I’ve been an anxious person for as long as I can remember. When I was young, my favorite companion was a little white bear (now grey) named Tetty. I carried him with me everywhere; he was my best friend and confidant. One day, a terrible thought came over me: what will happen when I die? Where will Tetty go?
I was four.
Throughout my childhood I had many of these crippling, fearful thoughts. Irrational worries about abandonment or danger, even death, entered my mind as a very young person. I’m not conscious as to what triggered these fears early on, but as I got older, these concerns and anxieties became more rational. Later, I learned to cope with these fears by avoidance, unhealthy relationships, making impulsive major life decisions and my favorite, the perpetual geographic cure. I loved to run away… change seemed to fix everything.
Surprise, surprise: none of these “remedies” worked; at least, not for the long haul. As I reflect on the past decade of my life- my first post-college decade- I have lived in numerous cities, had endless types of jobs and more relationships than I can count. This month, ten years ago, was the month I finished my Bachelor’s Degree, moved to the Detroit ‘burbs and started my first real office job. After about a year of “The American Dream,” I decided it wasn’t for me. It was time for a new challenge, so I called off my wedding and moved to San Francisco. It was really as simple as that (although my fiancé wasn’t too pleased)- and despite growing up as an anxious person, I just now realize how strong my faith must have been all along- I just never realized it.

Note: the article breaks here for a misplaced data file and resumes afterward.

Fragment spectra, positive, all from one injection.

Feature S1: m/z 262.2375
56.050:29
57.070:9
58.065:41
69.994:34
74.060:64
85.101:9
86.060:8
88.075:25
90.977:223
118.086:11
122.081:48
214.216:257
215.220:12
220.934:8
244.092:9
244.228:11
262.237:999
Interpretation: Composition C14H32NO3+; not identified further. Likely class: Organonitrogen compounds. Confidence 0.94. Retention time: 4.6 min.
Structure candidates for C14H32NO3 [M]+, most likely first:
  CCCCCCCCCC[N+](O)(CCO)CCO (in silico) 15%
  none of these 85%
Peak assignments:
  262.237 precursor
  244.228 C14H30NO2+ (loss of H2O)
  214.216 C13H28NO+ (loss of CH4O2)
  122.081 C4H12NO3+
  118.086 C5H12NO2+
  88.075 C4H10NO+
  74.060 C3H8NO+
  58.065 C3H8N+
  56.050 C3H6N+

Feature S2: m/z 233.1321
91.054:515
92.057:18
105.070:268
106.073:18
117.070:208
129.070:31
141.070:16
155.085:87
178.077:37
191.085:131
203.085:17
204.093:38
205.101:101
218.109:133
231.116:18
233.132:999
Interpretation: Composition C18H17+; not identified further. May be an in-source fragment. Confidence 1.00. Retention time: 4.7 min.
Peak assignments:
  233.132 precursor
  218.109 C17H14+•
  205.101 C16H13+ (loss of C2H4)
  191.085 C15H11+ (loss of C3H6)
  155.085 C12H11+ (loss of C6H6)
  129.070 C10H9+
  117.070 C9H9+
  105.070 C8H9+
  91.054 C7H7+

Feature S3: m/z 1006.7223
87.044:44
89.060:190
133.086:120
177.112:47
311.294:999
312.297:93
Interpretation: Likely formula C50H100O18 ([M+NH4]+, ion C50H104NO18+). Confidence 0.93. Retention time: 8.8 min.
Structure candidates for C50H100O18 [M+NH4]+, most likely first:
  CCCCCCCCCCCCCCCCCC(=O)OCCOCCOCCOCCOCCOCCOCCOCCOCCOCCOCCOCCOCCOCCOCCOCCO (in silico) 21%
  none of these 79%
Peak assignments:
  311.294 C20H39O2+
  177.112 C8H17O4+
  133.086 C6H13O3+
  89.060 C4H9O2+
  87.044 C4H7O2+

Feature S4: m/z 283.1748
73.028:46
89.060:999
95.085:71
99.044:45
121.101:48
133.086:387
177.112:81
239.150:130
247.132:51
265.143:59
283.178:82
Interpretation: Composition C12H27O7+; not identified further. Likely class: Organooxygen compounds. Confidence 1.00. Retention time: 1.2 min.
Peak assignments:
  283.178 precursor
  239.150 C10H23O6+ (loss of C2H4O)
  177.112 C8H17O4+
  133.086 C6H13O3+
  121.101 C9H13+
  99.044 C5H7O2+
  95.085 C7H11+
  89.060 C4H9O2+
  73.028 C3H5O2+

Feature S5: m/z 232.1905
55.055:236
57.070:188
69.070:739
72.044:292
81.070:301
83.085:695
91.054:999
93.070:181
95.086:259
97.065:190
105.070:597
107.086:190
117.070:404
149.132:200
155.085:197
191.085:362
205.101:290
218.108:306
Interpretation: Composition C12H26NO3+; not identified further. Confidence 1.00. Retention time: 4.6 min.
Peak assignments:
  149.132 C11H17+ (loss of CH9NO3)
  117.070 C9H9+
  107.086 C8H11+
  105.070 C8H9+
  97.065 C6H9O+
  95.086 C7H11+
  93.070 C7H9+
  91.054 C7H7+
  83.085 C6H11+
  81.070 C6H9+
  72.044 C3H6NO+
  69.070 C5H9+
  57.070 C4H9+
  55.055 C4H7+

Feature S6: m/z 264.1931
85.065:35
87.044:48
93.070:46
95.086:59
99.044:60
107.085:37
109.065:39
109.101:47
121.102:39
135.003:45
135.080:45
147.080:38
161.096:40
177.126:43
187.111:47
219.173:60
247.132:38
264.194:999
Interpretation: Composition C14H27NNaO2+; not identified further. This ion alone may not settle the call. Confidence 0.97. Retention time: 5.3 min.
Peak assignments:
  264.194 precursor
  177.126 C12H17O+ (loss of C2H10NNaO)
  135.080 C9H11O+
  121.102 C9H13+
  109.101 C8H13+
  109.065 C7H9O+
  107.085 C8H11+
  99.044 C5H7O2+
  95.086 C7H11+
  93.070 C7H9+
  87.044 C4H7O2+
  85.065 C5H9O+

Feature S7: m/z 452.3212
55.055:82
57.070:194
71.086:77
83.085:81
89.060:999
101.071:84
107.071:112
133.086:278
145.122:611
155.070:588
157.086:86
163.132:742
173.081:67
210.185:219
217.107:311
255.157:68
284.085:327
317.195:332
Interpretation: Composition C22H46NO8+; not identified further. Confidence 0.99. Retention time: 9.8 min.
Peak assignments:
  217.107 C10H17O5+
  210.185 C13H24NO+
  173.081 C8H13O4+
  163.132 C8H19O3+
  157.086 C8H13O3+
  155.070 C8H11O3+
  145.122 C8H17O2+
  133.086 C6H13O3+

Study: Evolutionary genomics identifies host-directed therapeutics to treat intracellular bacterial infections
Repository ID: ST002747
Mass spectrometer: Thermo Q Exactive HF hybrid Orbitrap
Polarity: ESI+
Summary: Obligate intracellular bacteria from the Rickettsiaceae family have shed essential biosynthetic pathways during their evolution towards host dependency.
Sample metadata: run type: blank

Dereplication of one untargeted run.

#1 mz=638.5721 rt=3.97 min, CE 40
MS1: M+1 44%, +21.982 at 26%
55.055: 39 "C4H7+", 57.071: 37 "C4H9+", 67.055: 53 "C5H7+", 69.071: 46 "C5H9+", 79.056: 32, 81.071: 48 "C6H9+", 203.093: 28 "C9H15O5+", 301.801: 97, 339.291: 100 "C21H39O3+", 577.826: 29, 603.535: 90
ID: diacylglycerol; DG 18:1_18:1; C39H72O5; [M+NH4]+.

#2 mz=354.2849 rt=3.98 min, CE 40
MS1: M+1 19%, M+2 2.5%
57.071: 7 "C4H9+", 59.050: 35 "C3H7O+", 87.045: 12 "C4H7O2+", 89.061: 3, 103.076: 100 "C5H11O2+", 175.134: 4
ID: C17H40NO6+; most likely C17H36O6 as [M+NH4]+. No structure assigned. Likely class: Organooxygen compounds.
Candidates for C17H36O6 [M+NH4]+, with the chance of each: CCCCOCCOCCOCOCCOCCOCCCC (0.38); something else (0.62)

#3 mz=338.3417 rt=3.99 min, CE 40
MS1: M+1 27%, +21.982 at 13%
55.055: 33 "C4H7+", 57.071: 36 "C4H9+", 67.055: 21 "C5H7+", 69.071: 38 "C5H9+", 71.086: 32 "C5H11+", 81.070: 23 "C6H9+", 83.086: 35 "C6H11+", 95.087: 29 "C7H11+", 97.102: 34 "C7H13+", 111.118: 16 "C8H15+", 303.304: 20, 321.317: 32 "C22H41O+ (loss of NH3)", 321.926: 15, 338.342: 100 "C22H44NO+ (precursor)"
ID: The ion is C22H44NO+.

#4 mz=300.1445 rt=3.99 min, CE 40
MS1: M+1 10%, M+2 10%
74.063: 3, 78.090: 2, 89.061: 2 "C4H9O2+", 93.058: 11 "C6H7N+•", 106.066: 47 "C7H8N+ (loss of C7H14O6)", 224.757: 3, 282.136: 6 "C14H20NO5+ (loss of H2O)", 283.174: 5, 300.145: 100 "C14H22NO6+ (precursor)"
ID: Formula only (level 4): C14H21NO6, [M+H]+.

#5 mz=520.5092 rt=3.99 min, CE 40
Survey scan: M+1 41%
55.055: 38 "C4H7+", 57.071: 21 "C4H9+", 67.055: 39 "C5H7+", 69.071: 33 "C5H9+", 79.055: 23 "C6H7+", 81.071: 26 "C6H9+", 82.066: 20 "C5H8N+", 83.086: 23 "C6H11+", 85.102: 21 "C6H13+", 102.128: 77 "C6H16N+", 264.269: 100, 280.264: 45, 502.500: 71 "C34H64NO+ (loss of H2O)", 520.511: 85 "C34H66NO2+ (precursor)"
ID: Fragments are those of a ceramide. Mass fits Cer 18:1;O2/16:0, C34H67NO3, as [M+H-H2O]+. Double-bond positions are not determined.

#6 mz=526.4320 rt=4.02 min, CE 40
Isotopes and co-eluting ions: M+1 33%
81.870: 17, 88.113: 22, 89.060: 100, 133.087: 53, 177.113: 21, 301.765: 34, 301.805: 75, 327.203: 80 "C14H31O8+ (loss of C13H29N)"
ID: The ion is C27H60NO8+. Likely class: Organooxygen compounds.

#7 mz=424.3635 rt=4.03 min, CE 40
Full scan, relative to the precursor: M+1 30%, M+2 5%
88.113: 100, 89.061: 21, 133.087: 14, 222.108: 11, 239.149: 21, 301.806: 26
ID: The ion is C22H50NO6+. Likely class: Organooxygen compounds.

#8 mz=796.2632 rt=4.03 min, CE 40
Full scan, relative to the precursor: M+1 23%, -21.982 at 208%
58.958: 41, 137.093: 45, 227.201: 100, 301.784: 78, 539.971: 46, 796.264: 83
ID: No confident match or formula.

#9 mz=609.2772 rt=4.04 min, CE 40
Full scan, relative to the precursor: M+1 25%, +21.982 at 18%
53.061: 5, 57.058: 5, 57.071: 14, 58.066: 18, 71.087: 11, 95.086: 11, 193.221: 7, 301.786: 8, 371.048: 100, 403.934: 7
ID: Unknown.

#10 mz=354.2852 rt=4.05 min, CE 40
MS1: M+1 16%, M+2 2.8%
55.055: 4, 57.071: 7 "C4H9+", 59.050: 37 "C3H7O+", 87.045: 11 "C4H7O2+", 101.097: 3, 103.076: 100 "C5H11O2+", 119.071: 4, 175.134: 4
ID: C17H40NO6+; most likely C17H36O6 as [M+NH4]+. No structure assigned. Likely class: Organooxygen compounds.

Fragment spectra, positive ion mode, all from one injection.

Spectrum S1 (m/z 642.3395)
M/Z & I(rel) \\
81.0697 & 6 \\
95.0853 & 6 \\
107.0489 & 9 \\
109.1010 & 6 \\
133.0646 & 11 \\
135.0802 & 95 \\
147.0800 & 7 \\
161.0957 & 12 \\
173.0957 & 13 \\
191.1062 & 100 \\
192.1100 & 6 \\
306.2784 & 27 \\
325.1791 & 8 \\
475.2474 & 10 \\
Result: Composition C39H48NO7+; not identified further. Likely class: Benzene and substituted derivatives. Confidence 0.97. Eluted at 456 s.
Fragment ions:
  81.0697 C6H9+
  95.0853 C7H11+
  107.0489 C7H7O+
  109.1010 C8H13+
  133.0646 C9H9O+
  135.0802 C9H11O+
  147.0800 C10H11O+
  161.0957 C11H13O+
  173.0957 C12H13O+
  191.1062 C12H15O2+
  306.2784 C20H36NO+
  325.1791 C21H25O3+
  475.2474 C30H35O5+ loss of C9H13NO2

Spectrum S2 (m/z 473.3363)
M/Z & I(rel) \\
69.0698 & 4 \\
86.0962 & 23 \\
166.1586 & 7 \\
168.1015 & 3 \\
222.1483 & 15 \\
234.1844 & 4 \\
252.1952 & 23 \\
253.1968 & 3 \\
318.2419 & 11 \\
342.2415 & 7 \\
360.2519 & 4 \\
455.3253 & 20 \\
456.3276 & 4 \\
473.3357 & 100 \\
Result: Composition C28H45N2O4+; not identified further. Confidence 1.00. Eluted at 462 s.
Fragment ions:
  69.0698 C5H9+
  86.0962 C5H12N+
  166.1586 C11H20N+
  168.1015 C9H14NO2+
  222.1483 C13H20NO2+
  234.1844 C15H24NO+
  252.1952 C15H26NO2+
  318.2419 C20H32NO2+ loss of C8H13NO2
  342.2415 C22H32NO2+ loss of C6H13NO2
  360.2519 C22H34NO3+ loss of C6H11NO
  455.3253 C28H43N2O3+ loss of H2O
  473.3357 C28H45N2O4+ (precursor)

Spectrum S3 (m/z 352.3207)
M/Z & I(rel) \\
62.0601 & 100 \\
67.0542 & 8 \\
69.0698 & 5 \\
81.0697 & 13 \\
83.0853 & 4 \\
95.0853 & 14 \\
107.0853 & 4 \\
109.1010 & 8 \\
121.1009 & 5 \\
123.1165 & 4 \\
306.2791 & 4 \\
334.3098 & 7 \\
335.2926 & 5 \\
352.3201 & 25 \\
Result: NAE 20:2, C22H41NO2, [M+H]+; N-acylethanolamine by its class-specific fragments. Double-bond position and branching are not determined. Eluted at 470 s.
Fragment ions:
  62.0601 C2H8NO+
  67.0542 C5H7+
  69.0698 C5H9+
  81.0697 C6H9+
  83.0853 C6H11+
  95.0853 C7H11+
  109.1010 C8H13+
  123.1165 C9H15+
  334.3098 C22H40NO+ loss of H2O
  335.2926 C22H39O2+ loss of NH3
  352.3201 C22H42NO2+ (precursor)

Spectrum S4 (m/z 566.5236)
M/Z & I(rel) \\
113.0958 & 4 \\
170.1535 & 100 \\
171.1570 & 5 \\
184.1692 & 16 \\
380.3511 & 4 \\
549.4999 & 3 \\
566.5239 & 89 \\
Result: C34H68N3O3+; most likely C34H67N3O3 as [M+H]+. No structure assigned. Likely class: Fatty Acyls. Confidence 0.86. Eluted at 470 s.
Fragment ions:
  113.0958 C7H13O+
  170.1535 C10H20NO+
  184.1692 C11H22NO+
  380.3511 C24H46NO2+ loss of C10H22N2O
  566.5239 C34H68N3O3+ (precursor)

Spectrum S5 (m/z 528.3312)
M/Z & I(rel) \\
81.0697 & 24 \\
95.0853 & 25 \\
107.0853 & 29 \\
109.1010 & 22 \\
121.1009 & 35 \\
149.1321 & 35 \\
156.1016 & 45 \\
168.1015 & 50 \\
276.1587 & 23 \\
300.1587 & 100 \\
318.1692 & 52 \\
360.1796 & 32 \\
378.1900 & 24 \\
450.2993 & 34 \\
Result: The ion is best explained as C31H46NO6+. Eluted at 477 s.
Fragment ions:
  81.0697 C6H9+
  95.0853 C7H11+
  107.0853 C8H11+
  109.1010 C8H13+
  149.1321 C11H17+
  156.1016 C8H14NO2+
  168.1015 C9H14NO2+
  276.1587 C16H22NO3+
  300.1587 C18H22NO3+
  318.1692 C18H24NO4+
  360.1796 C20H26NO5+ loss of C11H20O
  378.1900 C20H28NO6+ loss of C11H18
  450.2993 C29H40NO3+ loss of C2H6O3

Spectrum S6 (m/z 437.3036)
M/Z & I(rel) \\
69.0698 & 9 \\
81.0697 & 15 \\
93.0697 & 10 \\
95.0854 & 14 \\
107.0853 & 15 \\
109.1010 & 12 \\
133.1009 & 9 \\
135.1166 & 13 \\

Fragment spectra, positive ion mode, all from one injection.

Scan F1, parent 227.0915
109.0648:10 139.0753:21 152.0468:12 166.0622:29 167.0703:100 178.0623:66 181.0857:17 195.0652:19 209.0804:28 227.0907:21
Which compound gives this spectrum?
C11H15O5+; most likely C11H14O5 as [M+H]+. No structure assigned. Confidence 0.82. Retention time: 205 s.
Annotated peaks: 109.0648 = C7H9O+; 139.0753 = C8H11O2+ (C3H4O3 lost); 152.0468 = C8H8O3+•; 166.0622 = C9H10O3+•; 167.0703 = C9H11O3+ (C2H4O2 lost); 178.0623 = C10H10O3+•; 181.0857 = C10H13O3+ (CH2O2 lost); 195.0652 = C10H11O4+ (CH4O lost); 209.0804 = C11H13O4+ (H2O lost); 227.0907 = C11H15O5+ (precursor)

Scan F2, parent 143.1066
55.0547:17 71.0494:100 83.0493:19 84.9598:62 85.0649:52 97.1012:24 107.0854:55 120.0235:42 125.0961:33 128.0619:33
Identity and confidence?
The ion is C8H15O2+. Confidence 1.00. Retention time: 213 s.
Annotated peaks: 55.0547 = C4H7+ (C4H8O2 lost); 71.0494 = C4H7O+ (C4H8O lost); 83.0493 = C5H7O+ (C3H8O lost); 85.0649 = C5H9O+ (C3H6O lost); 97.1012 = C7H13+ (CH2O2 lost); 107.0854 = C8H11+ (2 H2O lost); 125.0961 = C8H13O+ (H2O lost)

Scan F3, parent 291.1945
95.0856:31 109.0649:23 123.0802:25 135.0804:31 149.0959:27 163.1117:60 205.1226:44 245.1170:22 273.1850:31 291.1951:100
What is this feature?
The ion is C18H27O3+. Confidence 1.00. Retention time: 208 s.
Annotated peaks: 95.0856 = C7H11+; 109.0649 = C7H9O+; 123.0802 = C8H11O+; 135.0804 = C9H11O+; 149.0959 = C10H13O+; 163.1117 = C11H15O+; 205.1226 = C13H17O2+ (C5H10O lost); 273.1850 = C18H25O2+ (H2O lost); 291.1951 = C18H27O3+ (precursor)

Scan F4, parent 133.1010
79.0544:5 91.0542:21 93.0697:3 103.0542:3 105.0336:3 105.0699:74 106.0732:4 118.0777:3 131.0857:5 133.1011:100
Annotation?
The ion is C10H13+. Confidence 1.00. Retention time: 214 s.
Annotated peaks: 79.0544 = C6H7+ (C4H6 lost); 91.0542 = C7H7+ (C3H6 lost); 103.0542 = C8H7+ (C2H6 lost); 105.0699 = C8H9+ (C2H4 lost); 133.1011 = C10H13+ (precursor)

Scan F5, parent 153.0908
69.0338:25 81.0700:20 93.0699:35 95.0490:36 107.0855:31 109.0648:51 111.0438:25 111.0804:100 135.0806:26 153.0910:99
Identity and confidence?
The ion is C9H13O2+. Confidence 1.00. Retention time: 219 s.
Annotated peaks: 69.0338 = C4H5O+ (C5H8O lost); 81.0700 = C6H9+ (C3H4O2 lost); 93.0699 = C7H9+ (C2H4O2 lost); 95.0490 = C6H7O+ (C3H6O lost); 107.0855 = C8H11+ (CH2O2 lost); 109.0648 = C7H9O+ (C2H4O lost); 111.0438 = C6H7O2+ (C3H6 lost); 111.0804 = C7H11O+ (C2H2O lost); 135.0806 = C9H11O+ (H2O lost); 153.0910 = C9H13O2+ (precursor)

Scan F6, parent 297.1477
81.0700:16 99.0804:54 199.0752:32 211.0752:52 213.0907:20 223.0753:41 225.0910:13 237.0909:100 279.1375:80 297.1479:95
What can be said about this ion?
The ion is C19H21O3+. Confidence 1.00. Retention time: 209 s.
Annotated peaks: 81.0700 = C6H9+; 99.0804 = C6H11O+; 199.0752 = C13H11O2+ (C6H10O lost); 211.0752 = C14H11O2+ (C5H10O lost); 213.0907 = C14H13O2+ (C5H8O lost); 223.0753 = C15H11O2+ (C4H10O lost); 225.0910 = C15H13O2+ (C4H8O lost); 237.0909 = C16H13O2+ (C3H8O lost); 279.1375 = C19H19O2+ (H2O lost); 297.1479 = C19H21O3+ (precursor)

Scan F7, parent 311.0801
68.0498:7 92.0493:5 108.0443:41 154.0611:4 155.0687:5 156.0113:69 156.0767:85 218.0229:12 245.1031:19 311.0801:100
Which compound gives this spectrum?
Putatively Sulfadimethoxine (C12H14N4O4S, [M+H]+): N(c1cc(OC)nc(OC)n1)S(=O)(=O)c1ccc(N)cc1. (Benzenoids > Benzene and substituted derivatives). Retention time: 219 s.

I never questioned whether or not a major move would work out- I always just had faith that it would. This past move to Boston was no different. Having faith doesn’t mean I don’t still worry or have anxiety- I do- but now I know better how to fix it. Prior to moving to Boston, I received several very clear signs that this was the place I needed to go, so I packed up and took the chance. Some people may have thought those signs were silly, but to me they were very clear, and very real- it was obviously a spiritual experience. Today, those spiritual experiences are what guide and comfort me.
I don’t like plans very much; I find that my own plans get in the way of the Universe flow, thus blocking my openness for what truly is best for me. Yes, I will make a list of goals, things I want to accomplish and what logistics need to be put in place, but I came to Boston with nothing but a mission- to continue to grow, discover myself, and start fulfilling my purpose, whatever that purpose may be. I knew I needed to be oceanside and I knew I needed a blank slate with a change of scenery.
Nearly six months later, I still have those things- including the blank slate- yet without any idea what my career, love life and future may hold, I feel peaceful today. I don’t have to run today from fear.
Today I can stand still.
All of my needs are met. I am content. I have an abundance of love, positive energy and most of all- a willingness to connect with whatever else is out there for me.
It’s been thirty-two years and I am happy to inform you that Tetty is still going strong- he’s still by my side throughout the moves and the madness. Oh, who would have guessed all the adventures we would have together!